By Bejay Browne
A STAFF member at Paphos General Hospital has admitted to having Hepatitis B and the facility is waiting for tests result which will determine whether he also has Hepatitis C.
Hospital manager Spyros Georgiou said that although the 62-year-old, who has hemophilia, has known of his disease for a number of years, he only decided to share this information with staff members at the hospital last week. According to Georgiou, the man has worked at the hospital for more than 15 years.
“I have no idea why this employee kept his disease from staff here, or why he decided to pass on this information only last week,” he said. “It is important for anyone who knows they have any sort of disease such as Hepatitis or AIDS to pass on this information to their colleagues who will not only be able to look after them, but also to take precautions and take care of themselves accordingly.”
Georgiou added that the man was tested for both Hepatitis B and C last week, following his revelation. It was confirmed that the man tested positive for Hepatitis B. The results for Hepatitis C will be known in the next couple of days, he said.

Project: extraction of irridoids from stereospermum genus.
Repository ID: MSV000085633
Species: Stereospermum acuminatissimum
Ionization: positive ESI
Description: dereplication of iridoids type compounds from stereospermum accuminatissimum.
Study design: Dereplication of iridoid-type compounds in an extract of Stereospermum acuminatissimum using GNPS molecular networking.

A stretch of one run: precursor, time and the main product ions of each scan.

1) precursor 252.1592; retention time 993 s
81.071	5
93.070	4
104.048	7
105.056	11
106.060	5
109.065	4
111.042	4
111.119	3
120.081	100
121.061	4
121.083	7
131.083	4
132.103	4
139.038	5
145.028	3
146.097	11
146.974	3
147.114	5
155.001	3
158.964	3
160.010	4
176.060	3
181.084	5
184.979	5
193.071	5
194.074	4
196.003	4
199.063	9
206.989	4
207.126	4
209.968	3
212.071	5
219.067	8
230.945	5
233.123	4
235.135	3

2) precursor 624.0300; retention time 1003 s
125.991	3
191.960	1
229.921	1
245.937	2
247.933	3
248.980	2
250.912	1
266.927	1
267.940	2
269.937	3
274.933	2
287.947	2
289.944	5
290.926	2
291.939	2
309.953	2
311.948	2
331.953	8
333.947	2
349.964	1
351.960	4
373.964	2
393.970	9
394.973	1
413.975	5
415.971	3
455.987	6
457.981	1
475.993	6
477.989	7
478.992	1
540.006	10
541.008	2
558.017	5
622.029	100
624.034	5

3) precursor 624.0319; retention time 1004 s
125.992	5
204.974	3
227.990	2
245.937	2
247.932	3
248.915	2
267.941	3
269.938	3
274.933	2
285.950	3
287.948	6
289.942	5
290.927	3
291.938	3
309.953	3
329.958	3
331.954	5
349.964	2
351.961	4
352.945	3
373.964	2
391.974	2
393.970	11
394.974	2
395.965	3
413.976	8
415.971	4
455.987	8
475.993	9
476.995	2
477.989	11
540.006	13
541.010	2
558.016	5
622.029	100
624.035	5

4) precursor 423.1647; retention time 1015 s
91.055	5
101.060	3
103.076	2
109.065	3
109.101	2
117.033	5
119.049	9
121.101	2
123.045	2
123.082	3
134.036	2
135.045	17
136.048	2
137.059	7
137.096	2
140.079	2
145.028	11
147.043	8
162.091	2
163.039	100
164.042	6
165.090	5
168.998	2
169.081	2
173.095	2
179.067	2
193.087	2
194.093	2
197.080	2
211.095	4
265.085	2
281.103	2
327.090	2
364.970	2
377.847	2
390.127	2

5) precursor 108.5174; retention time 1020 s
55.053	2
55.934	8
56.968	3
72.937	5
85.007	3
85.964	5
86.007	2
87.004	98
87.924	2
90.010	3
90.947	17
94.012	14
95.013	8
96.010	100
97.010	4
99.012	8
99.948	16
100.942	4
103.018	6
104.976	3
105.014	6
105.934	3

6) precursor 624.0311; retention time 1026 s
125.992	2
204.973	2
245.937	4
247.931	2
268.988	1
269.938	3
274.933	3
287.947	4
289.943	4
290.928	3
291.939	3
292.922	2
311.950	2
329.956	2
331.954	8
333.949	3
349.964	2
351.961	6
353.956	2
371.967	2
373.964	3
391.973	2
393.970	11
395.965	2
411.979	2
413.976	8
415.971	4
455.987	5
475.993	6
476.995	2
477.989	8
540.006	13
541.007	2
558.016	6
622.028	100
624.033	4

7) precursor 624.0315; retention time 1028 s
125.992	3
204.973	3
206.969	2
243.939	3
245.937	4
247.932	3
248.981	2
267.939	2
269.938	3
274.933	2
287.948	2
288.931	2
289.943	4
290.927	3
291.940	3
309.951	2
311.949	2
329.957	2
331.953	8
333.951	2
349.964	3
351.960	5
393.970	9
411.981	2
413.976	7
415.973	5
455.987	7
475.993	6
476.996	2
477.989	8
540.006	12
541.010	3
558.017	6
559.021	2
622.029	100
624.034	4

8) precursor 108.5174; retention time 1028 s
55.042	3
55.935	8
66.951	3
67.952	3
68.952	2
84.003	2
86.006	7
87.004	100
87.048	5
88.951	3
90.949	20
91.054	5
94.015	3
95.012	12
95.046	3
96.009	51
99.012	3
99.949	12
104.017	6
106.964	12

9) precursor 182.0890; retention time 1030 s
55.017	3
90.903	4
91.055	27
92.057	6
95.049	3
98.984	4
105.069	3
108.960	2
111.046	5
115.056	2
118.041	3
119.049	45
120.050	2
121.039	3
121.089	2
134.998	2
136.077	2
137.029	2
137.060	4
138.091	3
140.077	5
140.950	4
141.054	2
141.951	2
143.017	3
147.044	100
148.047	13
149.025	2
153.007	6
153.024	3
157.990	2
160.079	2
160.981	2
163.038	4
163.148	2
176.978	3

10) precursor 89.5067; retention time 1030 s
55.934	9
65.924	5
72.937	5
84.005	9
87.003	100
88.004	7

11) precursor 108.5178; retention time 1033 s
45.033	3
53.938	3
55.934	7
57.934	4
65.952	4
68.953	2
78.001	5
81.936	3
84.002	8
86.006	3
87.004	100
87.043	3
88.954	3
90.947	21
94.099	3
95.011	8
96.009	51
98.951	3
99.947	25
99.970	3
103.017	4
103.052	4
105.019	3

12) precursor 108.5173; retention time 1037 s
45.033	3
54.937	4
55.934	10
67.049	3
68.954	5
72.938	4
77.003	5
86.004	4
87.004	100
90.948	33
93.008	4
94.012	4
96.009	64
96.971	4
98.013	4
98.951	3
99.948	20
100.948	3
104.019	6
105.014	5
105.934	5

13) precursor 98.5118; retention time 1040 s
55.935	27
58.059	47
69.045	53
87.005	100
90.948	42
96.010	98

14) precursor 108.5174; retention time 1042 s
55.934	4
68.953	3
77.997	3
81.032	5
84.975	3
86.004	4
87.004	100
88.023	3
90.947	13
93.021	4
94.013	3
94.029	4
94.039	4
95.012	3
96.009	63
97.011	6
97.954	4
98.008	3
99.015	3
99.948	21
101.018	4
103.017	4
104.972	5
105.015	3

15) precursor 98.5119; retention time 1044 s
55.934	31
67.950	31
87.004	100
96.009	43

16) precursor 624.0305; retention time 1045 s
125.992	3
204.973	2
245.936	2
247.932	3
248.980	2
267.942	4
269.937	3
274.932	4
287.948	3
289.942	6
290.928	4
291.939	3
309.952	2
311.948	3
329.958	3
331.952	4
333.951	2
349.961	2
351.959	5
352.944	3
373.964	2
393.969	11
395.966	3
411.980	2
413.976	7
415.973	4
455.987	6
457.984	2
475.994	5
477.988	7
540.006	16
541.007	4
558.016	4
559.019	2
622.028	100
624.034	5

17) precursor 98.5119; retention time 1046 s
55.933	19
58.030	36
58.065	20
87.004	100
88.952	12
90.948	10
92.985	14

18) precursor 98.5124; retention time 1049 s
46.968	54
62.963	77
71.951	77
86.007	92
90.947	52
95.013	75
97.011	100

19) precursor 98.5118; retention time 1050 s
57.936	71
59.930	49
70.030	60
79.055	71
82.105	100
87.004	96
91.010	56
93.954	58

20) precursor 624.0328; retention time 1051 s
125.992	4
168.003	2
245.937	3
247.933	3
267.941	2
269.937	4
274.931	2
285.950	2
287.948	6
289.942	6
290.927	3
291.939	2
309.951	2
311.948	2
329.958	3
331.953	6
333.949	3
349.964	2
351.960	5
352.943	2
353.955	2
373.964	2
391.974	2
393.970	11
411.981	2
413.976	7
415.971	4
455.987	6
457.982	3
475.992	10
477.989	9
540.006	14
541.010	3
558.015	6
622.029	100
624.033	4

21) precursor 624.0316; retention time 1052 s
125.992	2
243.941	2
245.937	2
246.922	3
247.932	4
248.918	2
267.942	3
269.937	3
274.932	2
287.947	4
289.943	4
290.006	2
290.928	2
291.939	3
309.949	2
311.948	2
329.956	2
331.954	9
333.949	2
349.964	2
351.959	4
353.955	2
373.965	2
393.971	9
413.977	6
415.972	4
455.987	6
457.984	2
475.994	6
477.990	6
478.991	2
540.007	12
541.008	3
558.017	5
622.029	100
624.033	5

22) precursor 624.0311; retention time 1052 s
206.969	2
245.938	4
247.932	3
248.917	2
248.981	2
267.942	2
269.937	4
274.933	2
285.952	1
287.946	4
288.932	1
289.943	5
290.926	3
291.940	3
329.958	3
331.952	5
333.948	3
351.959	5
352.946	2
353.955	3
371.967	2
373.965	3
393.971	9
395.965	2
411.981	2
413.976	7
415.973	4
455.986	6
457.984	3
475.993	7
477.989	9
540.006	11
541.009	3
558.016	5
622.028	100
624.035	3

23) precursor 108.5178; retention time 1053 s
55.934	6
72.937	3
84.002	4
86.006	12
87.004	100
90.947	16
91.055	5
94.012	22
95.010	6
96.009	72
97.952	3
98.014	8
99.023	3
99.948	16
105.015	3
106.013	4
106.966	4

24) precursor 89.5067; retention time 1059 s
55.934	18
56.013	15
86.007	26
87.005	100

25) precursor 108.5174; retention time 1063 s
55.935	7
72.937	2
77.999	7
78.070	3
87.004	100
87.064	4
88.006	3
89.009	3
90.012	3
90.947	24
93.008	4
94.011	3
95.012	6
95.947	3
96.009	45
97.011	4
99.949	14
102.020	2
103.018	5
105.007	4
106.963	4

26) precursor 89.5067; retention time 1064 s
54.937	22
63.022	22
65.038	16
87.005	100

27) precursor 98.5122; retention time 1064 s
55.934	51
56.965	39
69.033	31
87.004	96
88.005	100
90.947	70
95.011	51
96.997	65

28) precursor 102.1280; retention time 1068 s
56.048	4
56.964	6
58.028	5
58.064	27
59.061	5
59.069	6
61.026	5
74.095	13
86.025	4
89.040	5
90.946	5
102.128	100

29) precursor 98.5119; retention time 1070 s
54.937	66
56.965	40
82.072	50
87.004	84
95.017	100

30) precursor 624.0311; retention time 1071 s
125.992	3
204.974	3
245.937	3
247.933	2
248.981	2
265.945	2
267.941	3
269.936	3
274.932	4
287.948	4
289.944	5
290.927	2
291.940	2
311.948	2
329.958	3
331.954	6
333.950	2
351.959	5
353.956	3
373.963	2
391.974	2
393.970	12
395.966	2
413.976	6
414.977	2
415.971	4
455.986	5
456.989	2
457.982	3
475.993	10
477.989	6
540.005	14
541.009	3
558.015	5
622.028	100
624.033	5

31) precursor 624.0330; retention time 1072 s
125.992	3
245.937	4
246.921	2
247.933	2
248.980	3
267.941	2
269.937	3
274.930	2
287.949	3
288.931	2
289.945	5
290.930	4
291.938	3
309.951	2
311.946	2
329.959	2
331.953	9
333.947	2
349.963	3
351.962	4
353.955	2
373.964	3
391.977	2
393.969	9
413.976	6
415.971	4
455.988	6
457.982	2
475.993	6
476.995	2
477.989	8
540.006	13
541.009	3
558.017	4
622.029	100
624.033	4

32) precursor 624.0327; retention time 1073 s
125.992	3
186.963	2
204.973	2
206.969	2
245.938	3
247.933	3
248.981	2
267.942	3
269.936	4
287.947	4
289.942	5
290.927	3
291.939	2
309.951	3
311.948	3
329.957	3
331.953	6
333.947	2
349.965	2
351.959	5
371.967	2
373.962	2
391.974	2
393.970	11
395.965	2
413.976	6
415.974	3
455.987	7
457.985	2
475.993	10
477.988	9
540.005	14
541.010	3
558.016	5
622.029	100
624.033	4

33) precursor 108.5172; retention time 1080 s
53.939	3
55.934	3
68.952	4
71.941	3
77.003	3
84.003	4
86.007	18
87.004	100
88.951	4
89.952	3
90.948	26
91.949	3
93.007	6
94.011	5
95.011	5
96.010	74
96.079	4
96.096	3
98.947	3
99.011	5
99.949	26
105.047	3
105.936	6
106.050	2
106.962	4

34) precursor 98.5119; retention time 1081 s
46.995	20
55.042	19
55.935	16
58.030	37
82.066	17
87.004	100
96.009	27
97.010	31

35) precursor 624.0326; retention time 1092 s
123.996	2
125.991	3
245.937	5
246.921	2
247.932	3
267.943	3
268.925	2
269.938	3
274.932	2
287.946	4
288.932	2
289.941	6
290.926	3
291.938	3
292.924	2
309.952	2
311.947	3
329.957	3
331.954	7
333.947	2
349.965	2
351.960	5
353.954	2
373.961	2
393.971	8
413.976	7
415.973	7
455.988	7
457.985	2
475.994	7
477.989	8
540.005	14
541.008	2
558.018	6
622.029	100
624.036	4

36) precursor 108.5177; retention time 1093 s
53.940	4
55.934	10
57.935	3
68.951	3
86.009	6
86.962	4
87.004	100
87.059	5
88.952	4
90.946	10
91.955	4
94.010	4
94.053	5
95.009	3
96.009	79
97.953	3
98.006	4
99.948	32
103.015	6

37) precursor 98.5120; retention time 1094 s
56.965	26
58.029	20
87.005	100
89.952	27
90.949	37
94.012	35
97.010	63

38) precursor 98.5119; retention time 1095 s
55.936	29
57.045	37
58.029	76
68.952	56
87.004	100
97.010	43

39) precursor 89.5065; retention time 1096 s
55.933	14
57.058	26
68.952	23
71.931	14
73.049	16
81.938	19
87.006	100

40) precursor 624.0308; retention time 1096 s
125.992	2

“A number of staff here was also tested for Hepatitis as they were worried, but no- one else tested positive.”
Georgiou said he hoped the negative results will help to ‘calm’ the current situation and said he wants to stress that members of the public had not been placed at risk of contracting the disease from the 62 year old.
“This man works as a secretary and has no contact with the patients or public,” he said.
The hospital manager said that although he suspects his employee would also test positive for Hepatitis C, his condition did not pose a threat to anyone’s health and that he should be permitted to keep his job.
He added that the employee is a hemophiliac and from time to time has to undergo blood transfusions, but it was only last week that he decided to mention he had Hepatitis B to the hospital’s first aid department.
Hemophilia is an inherited condition that affects the blood’s ability to clot.
Hepatitis B and C both attack the liver and can cause serious liver damage. They can both be transmitted by blood to blood contact with an infected person and are treatable with medication.
All forms of hepatitis present similar types of symptoms and may include, fever, joint pain, malaise, nausea, loss of appetite, vomiting and abdominal pain.
A blood test screening can tell if you have hepatitis antibodies in your blood stream